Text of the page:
Connecting the dots - Shawn Loughlin editorial
There is very often a direct cause and effect related to most societal problems. Those who don’t think so simply have their heads buried in the sand.
It’s become fashionable as of late to hang those in need out to dry for one reason or another. Whether it’s U.S. President Donald Trump turning his back on Puerto Rico or us looking down our noses at criminals, addicts and those left behind, we’re not connecting the dots in regards to what makes our towns great or what fractures their landscapes.
In Chicago, for example, there was a massive surge in gun violence in 2016. The murder rate nearly doubled to just under 725 killings. Shooting incidents in the city counted well over 3,500. This year is on pace to be just as bloody in the Windy City.
So, what changed? Chicago’s murder rate hadn’t been low by any means, but it was relatively static in the 10 years before 2016, often fluctuating between 450 and 500.
In 2015, Mayor Rahm Emanuel cut $200 million from the city’s school budget, laying off 1,400 employees. Many of those resources were lost in schools in the city’s south side, affecting poor, mostly black neighbourhoods, leaving the affluent north side untouched.
It’s not hard to draw a straight line from one thing to the other in this situation. However, many, among them Trump (again), are quick to label cities like Chicago renegade communities that make their own beds and now they must lie in them.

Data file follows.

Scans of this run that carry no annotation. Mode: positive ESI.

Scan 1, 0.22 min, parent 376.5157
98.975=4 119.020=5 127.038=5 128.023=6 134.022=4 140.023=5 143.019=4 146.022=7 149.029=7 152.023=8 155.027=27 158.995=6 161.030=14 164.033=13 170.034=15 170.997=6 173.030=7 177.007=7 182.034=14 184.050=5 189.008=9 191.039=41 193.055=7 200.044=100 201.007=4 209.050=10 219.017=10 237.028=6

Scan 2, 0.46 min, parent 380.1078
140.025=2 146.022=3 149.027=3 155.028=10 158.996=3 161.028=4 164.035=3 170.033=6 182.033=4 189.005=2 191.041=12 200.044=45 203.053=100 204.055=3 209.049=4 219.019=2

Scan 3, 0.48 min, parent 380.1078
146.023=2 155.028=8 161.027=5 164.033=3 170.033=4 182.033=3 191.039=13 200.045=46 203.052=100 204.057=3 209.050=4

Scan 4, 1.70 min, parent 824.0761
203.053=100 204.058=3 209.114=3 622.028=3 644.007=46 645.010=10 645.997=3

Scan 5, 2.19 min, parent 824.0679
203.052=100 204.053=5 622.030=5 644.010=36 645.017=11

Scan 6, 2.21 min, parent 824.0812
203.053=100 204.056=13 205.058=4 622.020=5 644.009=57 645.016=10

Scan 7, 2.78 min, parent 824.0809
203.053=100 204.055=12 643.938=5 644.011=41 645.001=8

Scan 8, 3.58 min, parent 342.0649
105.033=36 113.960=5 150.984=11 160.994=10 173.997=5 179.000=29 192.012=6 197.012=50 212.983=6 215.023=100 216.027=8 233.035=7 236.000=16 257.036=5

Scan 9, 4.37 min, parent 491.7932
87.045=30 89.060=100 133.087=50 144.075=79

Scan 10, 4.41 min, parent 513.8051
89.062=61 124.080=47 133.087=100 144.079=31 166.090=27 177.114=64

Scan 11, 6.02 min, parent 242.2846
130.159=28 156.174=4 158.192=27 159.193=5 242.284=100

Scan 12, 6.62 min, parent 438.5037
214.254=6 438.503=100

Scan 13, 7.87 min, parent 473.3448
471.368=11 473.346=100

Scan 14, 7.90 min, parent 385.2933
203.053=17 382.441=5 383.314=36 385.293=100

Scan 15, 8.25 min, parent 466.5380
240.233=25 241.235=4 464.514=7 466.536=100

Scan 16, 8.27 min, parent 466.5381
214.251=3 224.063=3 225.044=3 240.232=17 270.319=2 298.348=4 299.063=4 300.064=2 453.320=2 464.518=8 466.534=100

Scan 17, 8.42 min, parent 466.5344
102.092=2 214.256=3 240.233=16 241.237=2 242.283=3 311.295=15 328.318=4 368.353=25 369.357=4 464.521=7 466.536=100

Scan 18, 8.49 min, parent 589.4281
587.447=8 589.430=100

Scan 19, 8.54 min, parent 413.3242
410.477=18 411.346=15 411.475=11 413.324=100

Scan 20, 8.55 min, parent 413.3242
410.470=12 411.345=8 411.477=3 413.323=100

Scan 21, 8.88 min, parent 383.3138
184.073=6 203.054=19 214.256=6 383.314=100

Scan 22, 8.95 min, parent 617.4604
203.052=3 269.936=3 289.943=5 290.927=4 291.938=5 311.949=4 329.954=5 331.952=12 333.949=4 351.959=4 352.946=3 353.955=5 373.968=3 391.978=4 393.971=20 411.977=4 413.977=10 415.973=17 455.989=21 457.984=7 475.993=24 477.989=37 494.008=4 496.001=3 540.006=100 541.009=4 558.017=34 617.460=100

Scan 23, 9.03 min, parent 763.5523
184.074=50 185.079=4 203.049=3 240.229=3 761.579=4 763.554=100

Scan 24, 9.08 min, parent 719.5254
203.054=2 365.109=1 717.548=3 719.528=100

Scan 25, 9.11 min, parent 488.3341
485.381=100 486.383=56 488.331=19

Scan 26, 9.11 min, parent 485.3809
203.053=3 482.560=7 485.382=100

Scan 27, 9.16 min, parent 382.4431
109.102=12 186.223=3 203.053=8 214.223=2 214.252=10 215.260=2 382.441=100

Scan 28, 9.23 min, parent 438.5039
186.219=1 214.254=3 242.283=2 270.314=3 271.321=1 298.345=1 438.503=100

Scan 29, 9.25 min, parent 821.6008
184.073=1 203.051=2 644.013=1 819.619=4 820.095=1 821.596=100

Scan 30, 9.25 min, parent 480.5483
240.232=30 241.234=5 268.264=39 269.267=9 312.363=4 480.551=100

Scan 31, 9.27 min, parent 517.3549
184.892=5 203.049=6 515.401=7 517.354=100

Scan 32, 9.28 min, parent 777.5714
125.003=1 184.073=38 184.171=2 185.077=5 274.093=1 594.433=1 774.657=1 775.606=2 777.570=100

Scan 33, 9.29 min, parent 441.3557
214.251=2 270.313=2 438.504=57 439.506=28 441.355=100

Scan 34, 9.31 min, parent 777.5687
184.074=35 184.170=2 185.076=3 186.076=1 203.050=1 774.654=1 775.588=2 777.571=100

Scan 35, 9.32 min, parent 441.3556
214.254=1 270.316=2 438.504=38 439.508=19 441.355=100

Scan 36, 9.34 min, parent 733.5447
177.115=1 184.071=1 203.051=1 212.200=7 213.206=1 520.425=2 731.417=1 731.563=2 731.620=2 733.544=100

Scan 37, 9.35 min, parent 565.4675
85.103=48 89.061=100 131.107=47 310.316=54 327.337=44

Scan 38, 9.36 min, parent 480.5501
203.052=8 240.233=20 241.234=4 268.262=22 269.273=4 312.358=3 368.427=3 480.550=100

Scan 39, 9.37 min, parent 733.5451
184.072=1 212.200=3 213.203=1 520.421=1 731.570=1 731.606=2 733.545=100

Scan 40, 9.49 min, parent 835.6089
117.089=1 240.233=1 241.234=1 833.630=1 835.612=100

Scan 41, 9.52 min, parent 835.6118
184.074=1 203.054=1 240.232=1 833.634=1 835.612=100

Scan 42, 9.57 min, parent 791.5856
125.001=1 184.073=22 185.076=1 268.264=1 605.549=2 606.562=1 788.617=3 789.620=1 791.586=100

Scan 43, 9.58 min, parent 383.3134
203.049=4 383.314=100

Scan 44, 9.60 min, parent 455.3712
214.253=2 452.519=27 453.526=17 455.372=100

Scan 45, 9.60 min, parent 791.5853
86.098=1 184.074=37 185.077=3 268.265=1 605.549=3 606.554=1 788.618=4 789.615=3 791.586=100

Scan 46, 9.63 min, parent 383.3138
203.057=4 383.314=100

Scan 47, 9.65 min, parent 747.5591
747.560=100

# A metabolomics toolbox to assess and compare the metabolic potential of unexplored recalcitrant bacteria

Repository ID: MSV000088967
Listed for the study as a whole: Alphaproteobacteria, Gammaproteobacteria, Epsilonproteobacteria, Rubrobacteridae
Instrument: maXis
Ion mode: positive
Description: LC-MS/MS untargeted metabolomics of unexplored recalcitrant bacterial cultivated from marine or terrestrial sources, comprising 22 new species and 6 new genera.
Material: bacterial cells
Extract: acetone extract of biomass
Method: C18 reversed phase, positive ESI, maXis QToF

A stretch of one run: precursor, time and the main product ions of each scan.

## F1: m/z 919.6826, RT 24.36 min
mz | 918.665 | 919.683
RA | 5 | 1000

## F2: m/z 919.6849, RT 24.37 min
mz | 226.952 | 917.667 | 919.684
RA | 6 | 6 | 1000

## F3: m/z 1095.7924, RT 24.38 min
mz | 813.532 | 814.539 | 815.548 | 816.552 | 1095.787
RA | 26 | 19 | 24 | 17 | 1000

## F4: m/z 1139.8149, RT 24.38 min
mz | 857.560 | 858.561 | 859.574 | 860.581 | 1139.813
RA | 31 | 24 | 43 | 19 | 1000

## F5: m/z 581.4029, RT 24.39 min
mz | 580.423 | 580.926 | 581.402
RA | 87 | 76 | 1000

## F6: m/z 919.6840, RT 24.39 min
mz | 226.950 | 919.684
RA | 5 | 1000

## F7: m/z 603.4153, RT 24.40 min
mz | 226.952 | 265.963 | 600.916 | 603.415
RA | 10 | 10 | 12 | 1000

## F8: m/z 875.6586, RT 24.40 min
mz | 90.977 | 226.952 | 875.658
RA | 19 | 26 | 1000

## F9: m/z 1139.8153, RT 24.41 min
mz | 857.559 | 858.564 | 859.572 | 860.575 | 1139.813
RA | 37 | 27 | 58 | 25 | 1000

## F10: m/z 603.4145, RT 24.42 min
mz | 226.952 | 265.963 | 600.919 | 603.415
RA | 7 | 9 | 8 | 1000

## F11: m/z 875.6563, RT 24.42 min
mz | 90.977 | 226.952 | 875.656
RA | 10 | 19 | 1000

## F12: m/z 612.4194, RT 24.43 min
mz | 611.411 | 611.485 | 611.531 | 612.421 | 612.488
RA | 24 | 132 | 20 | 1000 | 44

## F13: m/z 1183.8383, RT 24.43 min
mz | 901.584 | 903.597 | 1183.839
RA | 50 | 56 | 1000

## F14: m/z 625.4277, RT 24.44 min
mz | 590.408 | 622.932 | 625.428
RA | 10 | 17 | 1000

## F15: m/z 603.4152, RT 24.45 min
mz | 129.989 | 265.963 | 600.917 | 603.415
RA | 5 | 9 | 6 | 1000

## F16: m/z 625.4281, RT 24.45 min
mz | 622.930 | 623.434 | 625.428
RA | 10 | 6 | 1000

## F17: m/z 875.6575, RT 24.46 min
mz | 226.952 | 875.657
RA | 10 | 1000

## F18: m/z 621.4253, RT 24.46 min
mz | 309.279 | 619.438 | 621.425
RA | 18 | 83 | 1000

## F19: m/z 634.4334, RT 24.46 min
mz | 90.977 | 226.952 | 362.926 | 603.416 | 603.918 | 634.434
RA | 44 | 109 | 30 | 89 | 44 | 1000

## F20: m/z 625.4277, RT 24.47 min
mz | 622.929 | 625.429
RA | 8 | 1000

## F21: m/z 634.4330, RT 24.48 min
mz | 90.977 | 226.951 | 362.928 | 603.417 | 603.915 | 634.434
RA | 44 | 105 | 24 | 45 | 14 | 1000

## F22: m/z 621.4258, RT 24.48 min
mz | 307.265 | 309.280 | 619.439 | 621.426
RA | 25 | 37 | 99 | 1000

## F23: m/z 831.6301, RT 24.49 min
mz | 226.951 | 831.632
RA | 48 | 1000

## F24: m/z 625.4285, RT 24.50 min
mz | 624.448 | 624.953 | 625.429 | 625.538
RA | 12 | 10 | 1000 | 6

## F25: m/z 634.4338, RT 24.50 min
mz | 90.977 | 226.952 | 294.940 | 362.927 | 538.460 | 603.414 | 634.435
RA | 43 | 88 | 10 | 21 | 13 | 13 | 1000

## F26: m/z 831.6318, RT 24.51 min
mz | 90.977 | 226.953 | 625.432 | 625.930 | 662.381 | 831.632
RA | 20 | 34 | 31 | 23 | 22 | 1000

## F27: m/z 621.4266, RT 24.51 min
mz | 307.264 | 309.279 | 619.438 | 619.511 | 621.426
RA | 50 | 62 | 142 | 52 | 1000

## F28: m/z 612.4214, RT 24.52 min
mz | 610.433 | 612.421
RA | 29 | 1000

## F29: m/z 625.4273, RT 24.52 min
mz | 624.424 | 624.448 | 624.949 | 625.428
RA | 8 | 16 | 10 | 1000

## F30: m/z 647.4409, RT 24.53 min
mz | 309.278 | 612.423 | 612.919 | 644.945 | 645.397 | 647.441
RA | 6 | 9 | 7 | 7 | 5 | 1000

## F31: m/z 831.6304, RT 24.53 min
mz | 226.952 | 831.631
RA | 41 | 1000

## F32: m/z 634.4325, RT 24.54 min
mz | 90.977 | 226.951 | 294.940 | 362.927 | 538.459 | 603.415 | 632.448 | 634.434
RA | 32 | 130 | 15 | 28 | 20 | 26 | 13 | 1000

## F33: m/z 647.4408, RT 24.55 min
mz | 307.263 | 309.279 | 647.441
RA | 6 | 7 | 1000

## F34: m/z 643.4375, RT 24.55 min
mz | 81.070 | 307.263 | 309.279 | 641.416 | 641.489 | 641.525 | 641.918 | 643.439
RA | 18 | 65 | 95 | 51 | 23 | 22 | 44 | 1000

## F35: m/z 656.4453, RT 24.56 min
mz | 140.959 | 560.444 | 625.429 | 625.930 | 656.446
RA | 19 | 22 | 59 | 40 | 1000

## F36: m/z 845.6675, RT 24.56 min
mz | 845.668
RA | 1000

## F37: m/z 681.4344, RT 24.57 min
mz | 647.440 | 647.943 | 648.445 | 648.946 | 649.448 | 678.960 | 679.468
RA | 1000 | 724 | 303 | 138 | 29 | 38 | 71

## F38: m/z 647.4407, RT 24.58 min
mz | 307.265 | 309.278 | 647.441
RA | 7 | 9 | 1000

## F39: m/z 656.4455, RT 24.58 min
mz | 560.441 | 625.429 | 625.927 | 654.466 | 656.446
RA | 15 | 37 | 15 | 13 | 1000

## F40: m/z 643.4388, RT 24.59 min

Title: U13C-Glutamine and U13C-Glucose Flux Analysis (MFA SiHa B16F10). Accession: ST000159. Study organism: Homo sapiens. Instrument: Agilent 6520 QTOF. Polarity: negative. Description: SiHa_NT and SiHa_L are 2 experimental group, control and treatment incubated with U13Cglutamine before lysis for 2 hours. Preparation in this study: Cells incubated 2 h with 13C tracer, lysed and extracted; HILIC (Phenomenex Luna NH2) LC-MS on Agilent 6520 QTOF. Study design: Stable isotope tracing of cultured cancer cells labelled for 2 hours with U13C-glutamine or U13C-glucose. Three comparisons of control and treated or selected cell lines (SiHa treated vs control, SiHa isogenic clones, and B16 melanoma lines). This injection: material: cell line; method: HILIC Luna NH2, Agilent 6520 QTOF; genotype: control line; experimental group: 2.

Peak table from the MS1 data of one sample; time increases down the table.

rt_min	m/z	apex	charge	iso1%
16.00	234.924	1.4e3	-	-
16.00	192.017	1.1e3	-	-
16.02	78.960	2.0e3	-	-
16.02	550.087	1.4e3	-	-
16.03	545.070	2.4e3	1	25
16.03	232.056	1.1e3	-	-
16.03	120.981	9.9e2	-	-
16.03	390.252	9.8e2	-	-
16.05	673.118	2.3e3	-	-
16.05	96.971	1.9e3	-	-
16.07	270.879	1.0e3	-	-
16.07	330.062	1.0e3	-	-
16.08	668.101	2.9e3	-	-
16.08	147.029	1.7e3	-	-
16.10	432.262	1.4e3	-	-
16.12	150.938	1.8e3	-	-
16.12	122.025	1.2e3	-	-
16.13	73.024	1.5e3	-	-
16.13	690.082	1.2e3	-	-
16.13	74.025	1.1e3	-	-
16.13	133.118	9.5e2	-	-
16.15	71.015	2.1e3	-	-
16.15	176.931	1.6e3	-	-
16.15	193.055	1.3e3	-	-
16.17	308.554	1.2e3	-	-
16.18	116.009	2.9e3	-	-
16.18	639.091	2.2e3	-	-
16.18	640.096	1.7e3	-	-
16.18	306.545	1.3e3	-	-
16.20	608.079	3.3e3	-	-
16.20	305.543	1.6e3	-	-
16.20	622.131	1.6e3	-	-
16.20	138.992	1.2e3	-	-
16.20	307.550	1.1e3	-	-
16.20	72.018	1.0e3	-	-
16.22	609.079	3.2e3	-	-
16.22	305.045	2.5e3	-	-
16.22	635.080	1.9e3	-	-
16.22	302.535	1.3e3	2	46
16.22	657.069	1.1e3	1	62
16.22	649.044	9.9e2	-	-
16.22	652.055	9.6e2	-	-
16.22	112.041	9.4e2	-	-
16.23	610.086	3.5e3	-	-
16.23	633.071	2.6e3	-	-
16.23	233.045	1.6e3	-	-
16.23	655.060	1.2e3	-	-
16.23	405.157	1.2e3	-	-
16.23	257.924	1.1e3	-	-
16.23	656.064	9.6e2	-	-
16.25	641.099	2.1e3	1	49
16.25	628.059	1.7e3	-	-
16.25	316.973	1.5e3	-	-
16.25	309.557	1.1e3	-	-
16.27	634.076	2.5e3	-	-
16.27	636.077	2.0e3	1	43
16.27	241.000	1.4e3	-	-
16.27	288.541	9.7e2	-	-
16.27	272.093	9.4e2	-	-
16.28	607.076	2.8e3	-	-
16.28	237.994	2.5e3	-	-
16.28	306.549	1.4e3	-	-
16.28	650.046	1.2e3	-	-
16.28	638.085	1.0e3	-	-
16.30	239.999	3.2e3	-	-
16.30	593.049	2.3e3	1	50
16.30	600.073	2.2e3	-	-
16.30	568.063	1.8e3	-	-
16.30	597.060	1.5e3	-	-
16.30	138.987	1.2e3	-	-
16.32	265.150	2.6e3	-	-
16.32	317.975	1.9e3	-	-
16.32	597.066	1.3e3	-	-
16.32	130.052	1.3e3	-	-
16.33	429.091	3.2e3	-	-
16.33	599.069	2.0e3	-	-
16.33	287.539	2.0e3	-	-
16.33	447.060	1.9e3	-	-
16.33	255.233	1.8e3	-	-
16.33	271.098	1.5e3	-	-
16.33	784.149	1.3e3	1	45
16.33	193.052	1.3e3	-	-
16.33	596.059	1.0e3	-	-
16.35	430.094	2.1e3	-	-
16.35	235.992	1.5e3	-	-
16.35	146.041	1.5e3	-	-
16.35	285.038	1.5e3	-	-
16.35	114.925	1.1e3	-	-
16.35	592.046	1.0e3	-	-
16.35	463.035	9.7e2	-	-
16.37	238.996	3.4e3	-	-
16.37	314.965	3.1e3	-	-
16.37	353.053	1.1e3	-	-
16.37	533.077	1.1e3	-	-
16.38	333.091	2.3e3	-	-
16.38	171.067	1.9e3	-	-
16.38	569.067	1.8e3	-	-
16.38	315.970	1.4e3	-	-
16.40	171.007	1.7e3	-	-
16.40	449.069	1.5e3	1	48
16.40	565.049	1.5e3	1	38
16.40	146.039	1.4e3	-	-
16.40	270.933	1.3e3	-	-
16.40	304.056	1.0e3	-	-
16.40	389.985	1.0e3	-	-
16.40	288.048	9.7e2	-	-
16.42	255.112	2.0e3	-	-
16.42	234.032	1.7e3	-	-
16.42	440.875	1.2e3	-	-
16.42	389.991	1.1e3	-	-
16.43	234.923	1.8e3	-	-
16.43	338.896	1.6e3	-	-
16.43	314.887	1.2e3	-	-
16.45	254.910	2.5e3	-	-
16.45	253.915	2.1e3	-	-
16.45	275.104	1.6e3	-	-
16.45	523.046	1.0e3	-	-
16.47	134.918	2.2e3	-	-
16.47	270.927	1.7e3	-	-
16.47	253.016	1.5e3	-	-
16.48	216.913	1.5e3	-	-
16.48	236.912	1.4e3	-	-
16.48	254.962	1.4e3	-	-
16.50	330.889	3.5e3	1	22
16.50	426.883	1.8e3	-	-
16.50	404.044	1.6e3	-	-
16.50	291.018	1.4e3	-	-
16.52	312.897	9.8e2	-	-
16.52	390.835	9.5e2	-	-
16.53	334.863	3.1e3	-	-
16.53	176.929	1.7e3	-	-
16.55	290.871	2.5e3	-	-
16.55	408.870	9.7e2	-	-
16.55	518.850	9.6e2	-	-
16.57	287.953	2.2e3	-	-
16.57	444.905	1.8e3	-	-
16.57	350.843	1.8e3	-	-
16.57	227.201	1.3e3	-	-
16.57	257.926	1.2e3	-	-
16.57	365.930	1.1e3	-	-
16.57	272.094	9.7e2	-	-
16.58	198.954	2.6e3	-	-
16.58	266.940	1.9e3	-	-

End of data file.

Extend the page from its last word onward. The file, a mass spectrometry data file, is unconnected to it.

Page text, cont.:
After seeing a presentation by John and Heather Steffler at a recent Huron County Council meeting, I couldn’t help but draw a similar line right here at home.
Tanner, John and Heather’s son, died from an overdose earlier this year. He wanted help and the county couldn’t give it to him and he paid for that lack of resources with his life.
In mid-October, esteemed journalist Mary Baxter published a piece on the TVO website about the drug epidemic in Huron County. Baxter reported that more than one in four residents admitted to regularly drinking heavily. She also highlighted Huron County’s rising drug problem, which shocked many.
While Huron County councillors were initially concerned with what kind of effect the story would have on the county’s image, conversation soon turned to what to do next. If Baxter was right, and councillors had no reason to doubt her reporting, what could they do to help their residents in need?
The story made it clear that Huron County has a problem. But, like the Stefflers said that day, are these simply weak problem children for whom we can do nothing? No, these are children that very often grow up in loving households with plenty of opportunities.
In her piece, Baxter outlined many of the problems the Stefflers, through the Tanner Steffler Foundation, hope to address. There are no addiction treatment beds in Huron County that could have helped Tanner. What resources there are often come with long wait lists.
Whether it’s access to services, education or trained professionals, Huron County is failing its residents. Tanner, says his parents, hoped to access counselling on multiple occasions. He reached out for help and no one reached back.
In a country that prides itself on leaving no one behind, stories like Tanner’s are simply unacceptable. Huron County isn’t full of bad apples. The lack of resources here has caused this situation.
There are many great things about living here, but when we come up short, we need to find a way to be better. Lives are at stake.